Misalignment of the Support System – Structural supports that are produced, fabricated, and installed within allowable tolerances can create a “non-planar” or contoured bearing surface. Stresses induced while panels conform to this surface can contribute to oil canning.
Over Engagement of Panels – Most panels accommodate transverse thermal expansion by flexing of webs and by “take up” at side joints. When panels are over engaged, those relief features are hindered or eliminated, in the extreme case, the over engagement process itself can generate waviness. Either cause can contribute to oil canning.
Over Driving of Fasteners – This operation creates stresses in the panel and provides a “reading line” along the fastener alignment.
Longitudinal Expansion – The surface temperature of exposed panels cycles throughout the year and even fluctuates daily. The temperature and the cycle depend on many variables (e.g., project location and building orientation, cloud cover, panel configuration, surface finish or color, system thermal insulation characteristics). Under temperature fluctuation, the panels expand or contract. If panels are restrained by fasteners, clips or perimeter details, they accommodate thermal forces through several mechanisms. These include “slotting” around fasteners, out-of-plane “bowing,” and local distortion of flat areas. The magnitude of thermal force depends on the restraint provided on the base materials’ physical properties and on the temperature differential between the support structure and external skin. Waviness can be amplified when there is an uneven fastener restraint along the panel. Such restraint is common “concealed fastener” systems having fasteners along one edge and an interlock along the other. Waviness caused by thermal forces differs from other forms of oil canning in that waves can appear and disappear daily as the sun moves across the sky.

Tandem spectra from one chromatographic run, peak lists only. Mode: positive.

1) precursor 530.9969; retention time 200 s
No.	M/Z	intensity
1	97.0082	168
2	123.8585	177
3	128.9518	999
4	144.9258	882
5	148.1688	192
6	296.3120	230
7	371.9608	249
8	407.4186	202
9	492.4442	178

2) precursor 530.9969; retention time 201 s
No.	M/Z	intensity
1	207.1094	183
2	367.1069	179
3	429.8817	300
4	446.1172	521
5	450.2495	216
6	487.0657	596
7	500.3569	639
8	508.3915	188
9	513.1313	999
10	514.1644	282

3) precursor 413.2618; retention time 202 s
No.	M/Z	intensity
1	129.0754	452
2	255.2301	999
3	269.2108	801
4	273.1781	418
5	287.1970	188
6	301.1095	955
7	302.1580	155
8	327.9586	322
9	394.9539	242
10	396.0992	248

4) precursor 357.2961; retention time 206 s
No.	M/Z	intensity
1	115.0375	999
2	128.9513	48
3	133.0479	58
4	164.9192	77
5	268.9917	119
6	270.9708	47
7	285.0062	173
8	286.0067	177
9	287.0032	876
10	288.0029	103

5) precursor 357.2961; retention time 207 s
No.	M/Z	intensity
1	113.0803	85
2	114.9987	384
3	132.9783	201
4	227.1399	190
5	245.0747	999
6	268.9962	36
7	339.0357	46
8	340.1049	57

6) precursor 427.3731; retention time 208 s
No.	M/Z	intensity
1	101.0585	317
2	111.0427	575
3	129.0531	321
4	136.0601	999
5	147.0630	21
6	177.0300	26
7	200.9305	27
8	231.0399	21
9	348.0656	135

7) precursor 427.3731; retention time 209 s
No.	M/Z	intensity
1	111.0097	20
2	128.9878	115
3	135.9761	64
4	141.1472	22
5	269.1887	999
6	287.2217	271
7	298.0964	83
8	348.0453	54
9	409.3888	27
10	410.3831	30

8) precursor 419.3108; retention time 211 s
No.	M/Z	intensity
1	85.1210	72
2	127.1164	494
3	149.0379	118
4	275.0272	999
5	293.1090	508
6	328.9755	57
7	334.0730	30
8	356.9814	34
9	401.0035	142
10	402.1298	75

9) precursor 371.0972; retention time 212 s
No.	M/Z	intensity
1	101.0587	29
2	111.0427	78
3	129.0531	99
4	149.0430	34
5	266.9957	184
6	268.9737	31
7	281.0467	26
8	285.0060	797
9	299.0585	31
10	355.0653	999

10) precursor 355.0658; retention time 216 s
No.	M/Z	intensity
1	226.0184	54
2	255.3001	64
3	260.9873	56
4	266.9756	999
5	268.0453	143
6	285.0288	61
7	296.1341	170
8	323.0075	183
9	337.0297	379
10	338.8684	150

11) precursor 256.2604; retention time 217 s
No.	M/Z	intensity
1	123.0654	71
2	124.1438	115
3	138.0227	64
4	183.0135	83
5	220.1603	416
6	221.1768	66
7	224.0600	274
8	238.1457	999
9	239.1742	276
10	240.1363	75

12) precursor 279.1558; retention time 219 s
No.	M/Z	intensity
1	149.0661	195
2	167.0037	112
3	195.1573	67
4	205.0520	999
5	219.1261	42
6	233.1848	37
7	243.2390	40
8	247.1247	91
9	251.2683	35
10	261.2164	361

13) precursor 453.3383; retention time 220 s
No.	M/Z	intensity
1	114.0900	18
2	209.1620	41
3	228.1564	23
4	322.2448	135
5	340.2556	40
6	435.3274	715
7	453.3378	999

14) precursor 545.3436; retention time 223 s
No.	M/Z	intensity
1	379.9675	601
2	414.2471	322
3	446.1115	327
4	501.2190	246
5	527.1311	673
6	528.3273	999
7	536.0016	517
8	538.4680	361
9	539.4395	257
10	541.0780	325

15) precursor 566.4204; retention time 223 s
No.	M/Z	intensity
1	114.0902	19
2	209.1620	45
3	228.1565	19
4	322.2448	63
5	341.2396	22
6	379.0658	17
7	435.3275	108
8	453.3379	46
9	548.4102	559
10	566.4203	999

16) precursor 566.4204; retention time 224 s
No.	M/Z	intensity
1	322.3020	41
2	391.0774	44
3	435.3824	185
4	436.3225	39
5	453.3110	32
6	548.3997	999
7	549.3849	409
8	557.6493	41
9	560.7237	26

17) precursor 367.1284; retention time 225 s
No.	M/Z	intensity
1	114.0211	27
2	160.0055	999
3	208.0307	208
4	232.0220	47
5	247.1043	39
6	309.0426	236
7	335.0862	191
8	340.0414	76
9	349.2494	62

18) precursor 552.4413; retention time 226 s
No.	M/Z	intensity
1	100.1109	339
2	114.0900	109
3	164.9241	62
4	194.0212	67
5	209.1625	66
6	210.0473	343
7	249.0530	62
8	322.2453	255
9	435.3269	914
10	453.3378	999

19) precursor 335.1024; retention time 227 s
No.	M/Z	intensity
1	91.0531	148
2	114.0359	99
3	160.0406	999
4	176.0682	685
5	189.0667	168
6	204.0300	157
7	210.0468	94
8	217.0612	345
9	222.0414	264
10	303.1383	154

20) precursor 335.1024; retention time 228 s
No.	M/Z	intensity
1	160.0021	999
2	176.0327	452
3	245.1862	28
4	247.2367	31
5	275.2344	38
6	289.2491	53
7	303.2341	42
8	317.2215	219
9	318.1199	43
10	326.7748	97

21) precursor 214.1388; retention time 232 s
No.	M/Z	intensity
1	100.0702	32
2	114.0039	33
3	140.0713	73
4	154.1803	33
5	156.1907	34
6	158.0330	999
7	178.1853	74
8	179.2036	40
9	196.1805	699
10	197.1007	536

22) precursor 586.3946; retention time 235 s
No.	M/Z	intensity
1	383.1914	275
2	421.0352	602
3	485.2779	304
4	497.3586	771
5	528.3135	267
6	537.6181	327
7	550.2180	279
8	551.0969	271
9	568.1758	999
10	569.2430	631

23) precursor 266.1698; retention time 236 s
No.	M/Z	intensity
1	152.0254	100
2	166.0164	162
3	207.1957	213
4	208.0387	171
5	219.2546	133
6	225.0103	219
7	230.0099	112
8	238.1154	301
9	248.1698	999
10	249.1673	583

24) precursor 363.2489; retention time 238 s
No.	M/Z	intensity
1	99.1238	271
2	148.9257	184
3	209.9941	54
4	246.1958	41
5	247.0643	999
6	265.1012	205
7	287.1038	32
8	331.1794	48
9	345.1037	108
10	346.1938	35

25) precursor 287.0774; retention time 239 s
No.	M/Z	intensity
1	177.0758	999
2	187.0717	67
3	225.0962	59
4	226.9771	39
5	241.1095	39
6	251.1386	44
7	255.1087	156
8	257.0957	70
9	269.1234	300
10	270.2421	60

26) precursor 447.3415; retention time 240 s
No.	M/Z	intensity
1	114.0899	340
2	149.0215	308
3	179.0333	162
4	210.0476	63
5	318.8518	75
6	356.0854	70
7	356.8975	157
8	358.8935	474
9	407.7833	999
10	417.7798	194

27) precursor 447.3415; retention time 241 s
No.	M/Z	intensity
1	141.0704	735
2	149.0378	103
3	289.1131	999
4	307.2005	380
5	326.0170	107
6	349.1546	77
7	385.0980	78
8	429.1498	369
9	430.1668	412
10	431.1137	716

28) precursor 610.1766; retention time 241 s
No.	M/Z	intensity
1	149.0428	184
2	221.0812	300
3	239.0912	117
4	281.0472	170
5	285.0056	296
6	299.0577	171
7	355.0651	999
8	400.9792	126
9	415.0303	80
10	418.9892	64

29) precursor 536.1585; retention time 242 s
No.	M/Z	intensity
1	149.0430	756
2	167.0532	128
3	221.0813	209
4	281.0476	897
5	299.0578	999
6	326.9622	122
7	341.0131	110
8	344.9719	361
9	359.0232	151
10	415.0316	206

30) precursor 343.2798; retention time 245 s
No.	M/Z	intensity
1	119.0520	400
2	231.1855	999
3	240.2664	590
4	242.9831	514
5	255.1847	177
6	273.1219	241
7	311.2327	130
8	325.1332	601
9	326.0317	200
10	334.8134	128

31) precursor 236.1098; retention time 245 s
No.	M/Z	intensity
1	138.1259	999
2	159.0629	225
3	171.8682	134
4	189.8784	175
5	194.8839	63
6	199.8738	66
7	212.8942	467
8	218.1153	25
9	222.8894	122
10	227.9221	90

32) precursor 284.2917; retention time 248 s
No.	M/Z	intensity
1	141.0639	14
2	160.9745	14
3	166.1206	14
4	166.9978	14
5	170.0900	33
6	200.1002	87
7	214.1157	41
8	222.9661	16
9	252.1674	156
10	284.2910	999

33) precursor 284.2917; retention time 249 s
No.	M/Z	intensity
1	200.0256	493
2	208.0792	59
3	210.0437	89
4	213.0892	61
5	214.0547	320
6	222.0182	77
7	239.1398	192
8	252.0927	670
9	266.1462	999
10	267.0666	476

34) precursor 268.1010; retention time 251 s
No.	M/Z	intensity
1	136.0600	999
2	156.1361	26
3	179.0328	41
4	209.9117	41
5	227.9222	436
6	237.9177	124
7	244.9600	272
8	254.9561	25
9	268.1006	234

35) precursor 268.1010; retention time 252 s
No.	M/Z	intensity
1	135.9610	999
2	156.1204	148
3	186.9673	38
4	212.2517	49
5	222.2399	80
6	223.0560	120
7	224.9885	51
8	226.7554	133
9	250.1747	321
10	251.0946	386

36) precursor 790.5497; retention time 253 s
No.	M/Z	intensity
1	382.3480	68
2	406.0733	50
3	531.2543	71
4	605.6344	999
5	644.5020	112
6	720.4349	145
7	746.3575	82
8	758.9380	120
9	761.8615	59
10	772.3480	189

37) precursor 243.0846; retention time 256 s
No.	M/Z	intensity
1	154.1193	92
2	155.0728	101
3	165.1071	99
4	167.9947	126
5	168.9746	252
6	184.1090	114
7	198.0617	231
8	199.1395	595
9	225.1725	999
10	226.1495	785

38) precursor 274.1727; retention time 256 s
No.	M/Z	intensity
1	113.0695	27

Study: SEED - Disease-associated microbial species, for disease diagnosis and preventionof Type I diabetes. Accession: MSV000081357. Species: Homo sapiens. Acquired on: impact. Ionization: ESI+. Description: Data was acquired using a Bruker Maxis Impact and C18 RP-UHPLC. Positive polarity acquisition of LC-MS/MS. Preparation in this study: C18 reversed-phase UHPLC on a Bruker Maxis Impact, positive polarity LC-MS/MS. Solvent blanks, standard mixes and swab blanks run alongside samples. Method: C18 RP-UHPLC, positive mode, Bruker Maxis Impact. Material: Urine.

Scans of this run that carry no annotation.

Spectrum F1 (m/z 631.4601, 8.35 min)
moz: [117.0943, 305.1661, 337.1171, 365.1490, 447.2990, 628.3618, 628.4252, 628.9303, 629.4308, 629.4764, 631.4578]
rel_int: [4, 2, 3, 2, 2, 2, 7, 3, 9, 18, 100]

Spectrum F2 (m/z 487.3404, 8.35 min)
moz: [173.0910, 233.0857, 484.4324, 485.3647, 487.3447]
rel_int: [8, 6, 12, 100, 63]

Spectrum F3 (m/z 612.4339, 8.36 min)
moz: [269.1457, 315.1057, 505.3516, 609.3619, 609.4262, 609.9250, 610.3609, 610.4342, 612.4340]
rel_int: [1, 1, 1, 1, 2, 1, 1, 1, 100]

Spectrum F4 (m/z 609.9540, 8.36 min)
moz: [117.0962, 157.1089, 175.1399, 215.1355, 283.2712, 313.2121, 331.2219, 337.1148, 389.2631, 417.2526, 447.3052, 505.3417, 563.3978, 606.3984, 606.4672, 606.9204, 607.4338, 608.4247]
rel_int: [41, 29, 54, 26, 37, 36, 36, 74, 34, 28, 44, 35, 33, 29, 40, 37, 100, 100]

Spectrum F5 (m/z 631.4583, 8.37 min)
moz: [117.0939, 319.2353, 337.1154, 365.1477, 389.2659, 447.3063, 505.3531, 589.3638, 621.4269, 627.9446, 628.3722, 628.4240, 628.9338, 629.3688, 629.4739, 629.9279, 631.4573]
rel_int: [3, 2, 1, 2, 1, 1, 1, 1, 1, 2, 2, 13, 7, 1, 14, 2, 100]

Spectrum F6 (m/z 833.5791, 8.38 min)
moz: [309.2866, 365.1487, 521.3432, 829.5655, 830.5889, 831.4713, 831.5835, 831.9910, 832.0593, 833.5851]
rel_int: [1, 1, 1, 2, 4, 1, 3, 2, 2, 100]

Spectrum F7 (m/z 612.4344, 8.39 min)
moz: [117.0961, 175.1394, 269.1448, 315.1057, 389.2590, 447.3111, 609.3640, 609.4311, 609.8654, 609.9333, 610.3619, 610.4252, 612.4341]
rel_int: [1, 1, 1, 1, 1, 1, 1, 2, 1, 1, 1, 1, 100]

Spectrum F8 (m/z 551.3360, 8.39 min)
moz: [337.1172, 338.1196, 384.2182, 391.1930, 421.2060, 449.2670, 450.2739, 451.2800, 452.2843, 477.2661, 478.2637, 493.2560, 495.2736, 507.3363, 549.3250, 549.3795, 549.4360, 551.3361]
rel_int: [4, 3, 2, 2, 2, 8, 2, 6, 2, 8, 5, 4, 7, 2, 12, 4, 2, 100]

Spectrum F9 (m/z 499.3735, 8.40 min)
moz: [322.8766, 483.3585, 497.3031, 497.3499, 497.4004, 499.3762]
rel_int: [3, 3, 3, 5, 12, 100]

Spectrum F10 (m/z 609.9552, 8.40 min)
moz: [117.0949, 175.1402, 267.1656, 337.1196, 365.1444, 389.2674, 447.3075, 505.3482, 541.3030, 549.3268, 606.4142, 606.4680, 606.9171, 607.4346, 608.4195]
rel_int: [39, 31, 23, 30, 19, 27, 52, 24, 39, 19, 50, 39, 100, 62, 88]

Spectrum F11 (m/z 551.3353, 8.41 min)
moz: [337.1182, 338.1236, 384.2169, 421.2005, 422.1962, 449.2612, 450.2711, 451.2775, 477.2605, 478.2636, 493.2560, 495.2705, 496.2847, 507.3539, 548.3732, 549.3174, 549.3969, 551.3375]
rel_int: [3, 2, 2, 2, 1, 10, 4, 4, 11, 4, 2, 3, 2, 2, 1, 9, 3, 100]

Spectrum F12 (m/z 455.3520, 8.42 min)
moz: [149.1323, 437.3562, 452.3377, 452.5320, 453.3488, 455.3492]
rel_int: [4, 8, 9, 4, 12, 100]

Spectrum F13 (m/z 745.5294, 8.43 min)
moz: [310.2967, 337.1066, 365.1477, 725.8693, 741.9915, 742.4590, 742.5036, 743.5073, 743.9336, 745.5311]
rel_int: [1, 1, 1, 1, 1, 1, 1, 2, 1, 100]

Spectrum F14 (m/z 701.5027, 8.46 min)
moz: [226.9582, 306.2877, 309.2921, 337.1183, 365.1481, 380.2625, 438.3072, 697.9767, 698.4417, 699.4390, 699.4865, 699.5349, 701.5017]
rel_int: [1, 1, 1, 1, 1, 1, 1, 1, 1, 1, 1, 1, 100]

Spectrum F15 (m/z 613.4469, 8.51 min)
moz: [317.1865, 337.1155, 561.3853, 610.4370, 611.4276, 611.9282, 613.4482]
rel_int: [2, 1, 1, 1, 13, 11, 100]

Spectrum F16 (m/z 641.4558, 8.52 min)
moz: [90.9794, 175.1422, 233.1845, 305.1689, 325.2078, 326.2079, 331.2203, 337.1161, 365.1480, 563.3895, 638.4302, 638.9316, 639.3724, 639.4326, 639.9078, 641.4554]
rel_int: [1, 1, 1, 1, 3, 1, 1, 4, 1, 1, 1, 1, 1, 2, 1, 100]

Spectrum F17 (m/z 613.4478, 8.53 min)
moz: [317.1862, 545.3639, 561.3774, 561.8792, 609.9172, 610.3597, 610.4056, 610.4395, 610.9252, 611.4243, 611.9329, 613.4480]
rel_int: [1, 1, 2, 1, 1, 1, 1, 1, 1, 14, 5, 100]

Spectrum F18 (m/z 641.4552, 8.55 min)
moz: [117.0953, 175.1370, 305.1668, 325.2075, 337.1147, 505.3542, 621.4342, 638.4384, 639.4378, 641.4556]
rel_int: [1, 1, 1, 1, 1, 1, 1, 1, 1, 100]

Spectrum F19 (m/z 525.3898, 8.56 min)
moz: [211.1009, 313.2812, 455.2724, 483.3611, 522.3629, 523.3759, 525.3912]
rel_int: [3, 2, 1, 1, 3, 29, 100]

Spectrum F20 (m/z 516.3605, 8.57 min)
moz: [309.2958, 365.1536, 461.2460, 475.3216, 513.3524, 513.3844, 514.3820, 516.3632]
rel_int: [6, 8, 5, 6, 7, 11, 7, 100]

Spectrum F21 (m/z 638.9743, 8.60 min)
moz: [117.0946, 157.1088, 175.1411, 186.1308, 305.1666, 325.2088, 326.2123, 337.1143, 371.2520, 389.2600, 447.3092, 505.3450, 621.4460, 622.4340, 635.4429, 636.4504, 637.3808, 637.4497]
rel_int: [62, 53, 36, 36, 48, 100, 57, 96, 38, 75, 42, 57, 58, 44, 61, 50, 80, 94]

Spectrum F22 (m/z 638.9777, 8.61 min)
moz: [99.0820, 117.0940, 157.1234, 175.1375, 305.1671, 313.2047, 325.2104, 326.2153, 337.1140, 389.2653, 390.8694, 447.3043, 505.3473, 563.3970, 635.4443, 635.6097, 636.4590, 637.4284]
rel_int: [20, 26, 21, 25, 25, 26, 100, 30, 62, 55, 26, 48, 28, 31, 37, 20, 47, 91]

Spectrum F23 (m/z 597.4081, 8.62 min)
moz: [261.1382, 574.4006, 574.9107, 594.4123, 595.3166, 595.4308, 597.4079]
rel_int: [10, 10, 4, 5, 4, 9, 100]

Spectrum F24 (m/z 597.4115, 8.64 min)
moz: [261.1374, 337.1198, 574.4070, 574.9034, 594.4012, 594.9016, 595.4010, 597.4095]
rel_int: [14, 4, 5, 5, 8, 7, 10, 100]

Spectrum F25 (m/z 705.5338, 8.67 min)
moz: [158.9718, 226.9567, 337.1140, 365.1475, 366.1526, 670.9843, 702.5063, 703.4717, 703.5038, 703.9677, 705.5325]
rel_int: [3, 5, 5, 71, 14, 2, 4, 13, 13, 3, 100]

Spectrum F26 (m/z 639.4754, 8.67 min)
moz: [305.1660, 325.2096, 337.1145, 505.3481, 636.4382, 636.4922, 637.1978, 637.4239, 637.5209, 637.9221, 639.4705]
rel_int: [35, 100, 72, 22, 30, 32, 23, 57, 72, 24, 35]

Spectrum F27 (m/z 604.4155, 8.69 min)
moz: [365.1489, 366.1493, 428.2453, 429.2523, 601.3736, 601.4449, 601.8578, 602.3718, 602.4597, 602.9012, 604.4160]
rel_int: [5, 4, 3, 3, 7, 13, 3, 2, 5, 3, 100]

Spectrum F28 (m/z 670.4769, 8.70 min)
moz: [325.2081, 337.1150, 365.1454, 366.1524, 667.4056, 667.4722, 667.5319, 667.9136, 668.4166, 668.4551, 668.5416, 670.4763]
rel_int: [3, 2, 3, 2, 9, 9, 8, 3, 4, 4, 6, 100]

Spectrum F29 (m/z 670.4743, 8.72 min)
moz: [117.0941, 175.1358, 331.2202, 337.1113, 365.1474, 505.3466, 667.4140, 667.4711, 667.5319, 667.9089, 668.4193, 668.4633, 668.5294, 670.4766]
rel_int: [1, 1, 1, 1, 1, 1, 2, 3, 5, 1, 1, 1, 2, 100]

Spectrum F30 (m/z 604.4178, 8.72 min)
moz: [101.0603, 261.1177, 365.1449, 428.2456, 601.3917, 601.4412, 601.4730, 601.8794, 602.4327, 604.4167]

Movement of the Primary Structure – Excessive differential deflection, racking drift, or settlement within the primary structure can cause noticeable waviness within panel flats. This distortion can be temporary or sustained.
Handling – Carrying panels in the flat orientation or twisting panels can induce a wavy appearance to a previously flat panel. Twisting can occur if one corner of a panel is used to lift a panel or to remove the panel from a bundle.
How Can Oil Canning Be Controlled?
Coil producers and panel manufacturers attempt to minimize these conditions and produce quality products. Research continues on improved production methods. Regardless, all of the above factors contribute to oil canning in architectural roofing or siding products. While a number of factors are function of the panel design, there are steps that the designer, panel manufacturer, and erector can take to reduce the chances of oil canning.